Trude Viken: Night Crawlers
Fortnight Institute is proud to announce Trude Viken’s third solo exhibition at the gallery. In an exchange between the artist and Fortnight Institute, Viken discusses the ideas behind her exhibition titled Night Crawlers.
Tell us about your exhibition title, Night Crawlers. A crawler implies a slow-moving animal or creature. The figures in some of your paintings are hybrids of human, animal, and mythical beings.
My exhibition Night Crawlers is about creatures crawling around and hiding in the dark, trying not to be revealed for what they are. I often think back to when I was young and fearless. Rules were meant to be broken, and it was necessary to feel free. We were socially active animals at night, using our energy to seek forbidden fruits. Adult life is similar: you learn the rules but can still break them. Most of us are well-behaved, but sometimes, we feel ashamed about small or big things we can’t handle or control. We live in a world where everyone is expected to be perfect. We hide behind our facade when we fail, don’t have enough strength, or feel unsuccessful. Growing old is one of the most challenging battles in life. It is hard to face it when everything is about youth and beauty. The happy aspects of life are familiar, but I want to express the sides of life that are rarely discussed through my scenes. I use human, demon, or animal hybrids to describe an inner world of emotions and feelings. I often depict black scenes to show the inside out, the sides of life we are not so fond of. We all have to face it but seldom want to talk about it. That is why I make these paintings. My Diarynotes portraits inspire the creatures in my night scenes. It is essential to show that no one is perfect.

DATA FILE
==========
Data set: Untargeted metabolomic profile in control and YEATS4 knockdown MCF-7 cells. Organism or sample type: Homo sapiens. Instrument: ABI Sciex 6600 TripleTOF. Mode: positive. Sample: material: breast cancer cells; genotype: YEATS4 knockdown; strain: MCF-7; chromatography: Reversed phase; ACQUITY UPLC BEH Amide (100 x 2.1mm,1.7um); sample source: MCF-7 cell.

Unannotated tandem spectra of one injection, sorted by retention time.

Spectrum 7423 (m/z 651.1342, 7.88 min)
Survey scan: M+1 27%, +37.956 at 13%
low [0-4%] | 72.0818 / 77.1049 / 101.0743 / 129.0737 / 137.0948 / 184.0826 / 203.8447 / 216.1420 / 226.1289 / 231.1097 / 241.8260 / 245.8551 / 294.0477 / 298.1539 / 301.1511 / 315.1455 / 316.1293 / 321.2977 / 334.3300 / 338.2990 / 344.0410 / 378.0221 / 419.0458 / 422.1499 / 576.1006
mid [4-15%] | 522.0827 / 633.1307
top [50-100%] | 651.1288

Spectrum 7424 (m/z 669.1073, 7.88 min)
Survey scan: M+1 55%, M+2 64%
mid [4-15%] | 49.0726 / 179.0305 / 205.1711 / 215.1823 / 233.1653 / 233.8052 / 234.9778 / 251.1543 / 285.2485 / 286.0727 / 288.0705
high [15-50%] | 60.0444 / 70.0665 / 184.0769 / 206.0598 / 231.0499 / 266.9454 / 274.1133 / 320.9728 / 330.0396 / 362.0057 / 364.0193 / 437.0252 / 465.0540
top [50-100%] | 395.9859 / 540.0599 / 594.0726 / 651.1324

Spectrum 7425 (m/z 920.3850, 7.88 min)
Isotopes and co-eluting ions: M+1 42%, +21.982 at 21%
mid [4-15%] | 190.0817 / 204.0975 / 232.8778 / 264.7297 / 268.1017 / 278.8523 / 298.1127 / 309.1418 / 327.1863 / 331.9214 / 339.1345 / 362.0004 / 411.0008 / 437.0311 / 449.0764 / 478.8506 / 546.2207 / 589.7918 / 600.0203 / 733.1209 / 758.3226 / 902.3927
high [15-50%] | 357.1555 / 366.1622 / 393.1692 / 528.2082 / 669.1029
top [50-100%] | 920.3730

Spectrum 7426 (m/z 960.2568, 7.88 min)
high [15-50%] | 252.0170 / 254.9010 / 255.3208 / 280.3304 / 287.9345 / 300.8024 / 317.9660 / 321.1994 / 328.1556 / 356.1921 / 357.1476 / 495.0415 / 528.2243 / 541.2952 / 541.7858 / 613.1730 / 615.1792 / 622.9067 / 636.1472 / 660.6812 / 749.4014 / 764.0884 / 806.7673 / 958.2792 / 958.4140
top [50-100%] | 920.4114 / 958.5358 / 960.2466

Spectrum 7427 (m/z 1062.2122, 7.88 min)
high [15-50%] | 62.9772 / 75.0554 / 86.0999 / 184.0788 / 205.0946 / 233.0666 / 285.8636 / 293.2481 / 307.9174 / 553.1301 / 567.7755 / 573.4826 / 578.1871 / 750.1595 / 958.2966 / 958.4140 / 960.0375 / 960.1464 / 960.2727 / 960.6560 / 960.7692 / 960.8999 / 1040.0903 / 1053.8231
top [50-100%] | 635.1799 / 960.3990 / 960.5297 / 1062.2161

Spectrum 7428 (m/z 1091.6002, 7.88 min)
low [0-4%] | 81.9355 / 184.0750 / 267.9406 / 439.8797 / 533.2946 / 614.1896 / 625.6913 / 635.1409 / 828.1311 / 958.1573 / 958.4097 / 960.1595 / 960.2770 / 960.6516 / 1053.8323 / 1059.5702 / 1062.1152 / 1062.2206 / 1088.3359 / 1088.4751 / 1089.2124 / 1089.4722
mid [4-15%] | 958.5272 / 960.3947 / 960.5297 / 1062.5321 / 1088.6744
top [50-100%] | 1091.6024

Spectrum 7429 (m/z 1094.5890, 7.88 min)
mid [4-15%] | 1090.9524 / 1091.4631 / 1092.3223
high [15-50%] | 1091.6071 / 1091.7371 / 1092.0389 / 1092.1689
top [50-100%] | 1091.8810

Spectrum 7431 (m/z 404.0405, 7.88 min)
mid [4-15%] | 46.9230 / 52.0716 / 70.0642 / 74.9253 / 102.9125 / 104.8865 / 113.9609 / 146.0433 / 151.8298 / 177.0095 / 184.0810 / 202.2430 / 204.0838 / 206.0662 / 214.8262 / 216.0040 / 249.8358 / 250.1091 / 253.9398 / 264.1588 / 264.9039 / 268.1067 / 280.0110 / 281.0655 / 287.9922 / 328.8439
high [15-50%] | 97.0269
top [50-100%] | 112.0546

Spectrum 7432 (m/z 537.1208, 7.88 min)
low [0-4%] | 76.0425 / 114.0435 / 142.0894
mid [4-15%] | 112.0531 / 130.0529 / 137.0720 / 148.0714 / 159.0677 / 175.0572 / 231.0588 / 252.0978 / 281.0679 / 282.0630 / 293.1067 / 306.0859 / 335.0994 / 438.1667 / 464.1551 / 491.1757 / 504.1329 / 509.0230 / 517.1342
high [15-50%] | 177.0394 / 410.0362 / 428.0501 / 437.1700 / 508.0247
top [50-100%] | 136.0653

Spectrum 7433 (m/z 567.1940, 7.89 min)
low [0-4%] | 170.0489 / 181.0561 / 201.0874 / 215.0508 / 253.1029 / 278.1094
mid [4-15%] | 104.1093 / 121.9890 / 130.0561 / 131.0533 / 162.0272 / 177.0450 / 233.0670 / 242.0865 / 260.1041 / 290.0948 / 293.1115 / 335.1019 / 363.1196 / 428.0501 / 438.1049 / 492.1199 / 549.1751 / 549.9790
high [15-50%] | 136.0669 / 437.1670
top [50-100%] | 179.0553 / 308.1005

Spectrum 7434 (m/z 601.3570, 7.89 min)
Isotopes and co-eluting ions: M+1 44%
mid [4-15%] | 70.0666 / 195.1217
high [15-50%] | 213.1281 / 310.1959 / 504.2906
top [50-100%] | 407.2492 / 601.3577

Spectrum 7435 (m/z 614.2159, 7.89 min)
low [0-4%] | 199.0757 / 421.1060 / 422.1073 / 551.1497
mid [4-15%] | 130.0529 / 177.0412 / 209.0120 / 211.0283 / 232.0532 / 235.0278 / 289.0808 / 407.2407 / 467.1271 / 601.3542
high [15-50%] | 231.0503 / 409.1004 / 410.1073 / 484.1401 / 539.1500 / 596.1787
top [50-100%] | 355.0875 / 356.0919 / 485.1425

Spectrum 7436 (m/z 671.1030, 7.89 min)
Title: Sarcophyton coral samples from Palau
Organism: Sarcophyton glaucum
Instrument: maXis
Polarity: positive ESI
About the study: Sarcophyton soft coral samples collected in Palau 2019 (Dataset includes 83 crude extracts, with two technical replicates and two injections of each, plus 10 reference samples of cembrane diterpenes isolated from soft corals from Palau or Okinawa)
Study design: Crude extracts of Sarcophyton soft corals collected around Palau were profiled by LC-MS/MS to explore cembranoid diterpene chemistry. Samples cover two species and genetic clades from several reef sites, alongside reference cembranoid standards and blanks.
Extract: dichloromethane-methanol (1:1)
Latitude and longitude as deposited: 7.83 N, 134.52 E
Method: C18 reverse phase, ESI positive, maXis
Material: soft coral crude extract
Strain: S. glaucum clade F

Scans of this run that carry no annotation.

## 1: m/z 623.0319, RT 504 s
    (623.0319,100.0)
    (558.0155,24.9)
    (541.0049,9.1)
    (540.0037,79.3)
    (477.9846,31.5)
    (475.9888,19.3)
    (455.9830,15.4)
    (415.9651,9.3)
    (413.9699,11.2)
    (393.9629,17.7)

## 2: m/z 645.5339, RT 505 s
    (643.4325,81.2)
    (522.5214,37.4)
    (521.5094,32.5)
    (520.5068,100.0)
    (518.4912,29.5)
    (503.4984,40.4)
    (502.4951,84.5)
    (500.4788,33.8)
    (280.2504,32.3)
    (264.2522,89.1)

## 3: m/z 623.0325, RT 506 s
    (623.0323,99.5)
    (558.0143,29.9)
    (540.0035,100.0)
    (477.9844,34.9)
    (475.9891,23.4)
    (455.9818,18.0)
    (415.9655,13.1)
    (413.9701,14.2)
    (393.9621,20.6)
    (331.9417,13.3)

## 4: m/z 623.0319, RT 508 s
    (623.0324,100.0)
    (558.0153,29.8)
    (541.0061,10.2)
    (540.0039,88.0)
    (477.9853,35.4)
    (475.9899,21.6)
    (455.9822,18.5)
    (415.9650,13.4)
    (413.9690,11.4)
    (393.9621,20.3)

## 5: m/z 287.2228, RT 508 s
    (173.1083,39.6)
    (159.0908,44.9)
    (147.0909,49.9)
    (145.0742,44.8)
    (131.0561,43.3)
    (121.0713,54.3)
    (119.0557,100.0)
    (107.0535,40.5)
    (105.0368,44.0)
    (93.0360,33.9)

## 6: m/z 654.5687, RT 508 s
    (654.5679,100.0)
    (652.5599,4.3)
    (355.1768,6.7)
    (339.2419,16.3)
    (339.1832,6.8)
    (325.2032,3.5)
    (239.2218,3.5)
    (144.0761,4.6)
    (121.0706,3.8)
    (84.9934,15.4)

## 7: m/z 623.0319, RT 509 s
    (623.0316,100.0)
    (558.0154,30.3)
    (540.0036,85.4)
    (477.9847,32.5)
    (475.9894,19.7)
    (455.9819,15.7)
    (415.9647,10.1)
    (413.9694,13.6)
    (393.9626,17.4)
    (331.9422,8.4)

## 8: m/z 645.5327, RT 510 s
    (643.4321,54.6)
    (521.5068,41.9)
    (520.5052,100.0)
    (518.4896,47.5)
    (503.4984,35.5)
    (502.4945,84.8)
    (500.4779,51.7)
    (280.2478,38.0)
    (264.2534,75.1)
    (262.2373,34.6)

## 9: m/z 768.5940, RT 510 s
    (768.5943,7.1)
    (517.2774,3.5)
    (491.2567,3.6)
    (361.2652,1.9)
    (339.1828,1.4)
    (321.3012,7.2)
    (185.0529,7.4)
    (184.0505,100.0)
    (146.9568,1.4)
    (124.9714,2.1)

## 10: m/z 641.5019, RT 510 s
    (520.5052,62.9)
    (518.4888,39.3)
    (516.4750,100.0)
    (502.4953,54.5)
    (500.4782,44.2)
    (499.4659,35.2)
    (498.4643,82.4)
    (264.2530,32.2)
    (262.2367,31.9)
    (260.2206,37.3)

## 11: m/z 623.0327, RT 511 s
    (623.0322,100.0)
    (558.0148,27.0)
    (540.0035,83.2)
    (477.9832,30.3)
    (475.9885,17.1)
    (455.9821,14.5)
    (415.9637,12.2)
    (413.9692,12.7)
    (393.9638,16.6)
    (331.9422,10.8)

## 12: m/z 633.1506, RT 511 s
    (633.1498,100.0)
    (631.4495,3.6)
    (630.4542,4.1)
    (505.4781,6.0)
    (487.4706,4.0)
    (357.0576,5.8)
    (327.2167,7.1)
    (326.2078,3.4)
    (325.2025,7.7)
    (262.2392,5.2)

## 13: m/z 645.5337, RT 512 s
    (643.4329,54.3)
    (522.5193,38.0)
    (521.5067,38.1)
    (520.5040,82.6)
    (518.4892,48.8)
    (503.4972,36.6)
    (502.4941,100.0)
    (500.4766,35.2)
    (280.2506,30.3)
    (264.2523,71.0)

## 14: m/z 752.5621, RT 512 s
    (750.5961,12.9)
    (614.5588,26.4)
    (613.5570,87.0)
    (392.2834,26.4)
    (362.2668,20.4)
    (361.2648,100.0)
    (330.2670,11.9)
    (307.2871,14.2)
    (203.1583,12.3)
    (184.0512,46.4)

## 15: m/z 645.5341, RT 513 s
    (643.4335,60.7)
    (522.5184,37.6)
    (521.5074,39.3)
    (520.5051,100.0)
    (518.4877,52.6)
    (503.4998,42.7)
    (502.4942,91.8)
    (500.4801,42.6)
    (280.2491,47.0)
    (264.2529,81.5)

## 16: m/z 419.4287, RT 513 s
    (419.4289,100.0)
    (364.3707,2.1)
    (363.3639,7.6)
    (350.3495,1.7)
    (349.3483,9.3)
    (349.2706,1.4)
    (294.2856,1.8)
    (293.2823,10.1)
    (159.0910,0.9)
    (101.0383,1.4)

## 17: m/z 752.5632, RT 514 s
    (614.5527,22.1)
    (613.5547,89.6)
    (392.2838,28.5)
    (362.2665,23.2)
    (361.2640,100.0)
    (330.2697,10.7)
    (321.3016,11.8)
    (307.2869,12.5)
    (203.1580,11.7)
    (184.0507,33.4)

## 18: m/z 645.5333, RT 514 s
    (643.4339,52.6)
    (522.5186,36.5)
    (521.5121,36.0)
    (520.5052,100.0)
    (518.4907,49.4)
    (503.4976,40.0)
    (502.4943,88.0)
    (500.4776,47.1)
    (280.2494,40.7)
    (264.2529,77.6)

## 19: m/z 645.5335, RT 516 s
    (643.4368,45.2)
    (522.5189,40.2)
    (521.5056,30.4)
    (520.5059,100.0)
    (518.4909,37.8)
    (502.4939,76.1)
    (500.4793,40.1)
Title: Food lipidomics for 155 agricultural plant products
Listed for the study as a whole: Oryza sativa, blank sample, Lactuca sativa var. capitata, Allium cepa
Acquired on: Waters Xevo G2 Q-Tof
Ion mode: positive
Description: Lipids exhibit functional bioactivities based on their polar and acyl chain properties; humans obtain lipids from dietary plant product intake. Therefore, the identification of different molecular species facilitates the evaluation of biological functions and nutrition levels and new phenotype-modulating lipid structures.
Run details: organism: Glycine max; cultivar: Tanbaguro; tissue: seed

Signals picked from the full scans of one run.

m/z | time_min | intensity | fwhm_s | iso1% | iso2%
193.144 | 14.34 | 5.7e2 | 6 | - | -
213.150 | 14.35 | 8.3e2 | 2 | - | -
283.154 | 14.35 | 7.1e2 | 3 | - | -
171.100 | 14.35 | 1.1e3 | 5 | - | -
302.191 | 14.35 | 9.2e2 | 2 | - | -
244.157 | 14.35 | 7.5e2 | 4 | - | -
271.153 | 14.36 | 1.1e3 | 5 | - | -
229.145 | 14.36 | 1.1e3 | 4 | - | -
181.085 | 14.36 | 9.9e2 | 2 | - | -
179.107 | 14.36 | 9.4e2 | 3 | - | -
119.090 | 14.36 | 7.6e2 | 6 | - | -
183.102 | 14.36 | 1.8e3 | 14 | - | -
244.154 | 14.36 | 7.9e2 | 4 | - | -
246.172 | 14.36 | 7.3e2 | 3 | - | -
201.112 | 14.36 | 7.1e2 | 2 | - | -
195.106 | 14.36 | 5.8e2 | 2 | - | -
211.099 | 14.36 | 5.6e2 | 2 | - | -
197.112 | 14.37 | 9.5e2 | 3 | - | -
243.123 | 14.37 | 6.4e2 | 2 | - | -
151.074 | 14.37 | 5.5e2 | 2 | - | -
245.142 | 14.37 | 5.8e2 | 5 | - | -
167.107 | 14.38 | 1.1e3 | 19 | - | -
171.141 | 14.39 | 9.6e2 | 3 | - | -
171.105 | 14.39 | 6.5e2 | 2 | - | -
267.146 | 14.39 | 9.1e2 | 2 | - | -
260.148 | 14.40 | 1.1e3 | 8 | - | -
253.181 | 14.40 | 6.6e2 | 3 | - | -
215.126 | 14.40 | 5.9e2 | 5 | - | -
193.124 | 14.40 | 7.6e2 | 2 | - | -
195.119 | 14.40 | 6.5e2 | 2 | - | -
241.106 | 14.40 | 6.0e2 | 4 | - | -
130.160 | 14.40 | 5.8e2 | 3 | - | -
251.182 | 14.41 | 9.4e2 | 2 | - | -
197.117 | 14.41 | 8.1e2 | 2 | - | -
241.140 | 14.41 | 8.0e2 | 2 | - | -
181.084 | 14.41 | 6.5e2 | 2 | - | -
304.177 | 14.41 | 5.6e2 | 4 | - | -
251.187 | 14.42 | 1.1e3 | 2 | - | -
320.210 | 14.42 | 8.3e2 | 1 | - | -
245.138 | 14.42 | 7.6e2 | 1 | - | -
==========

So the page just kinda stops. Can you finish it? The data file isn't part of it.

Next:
Night is a recurrent theme in your paintings. Moons are often present in your compositions, while hybrid figures engage in various activities against all-consuming black backgrounds. Why is Night a repeated theme for you? What does night symbolize to you?
Night is a continuous theme in my paintings because I am enthralled by the idea of darkness, especially the moon, with its timeless allure. When I look at it, with its beautiful shape and glowing light, many thoughts are stirred within me. Throughout time, humans have been enchanted and drawn to the moon. The moon was their guide for centuries. We are intrigued by what we know is there but is invisible to the eye. Night can be frightening, and I find it interesting to think about why we fear darkness, even when we know it hides good things too. Much storytelling is about the night, a perfect hiding place since it is difficult to see through it. When the light is turned off, people deal with their struggles more than they usually would out in the light. Many also think feeling anger, hate, love, sorrow, or shame when unseen is easier. It is hard to face the light if you feel bad for what you are not or for what you are. Sometimes in life, we all behave like lugubrious people. I use night and its darkness to reveal the hidden actions or sentiments people prefer to keep to themselves.
Disembodied eyes are often visible in your paintings, such as Night Queen, Midnight Play II, and Midnight Activity 5. Eyes are a symbol that retains a magical and esoteric aura. They receive, emanate light, reveal, and conceal. The inner eye is a portal into the darker realms of dreams and the unconscious. Can you tell us more about these all-seeing eyes in your paintings?
I like to use symbols in my work. Eyes are mirrors of the most astonishing colors. The eyes signify that the creatures in my paintings are being seen. The eyes can be good or evil, a blessing or a curse. The eye is also all-seeing and always watching. Who is watching? That’s part of the mysterious appeal. They see you for what you are. Eyes are symbols that lead to dreams, auras, or directions to follow. The colors, shapes, and sizes of the eyes describe so much. Where the look ends can reveal magnitudes.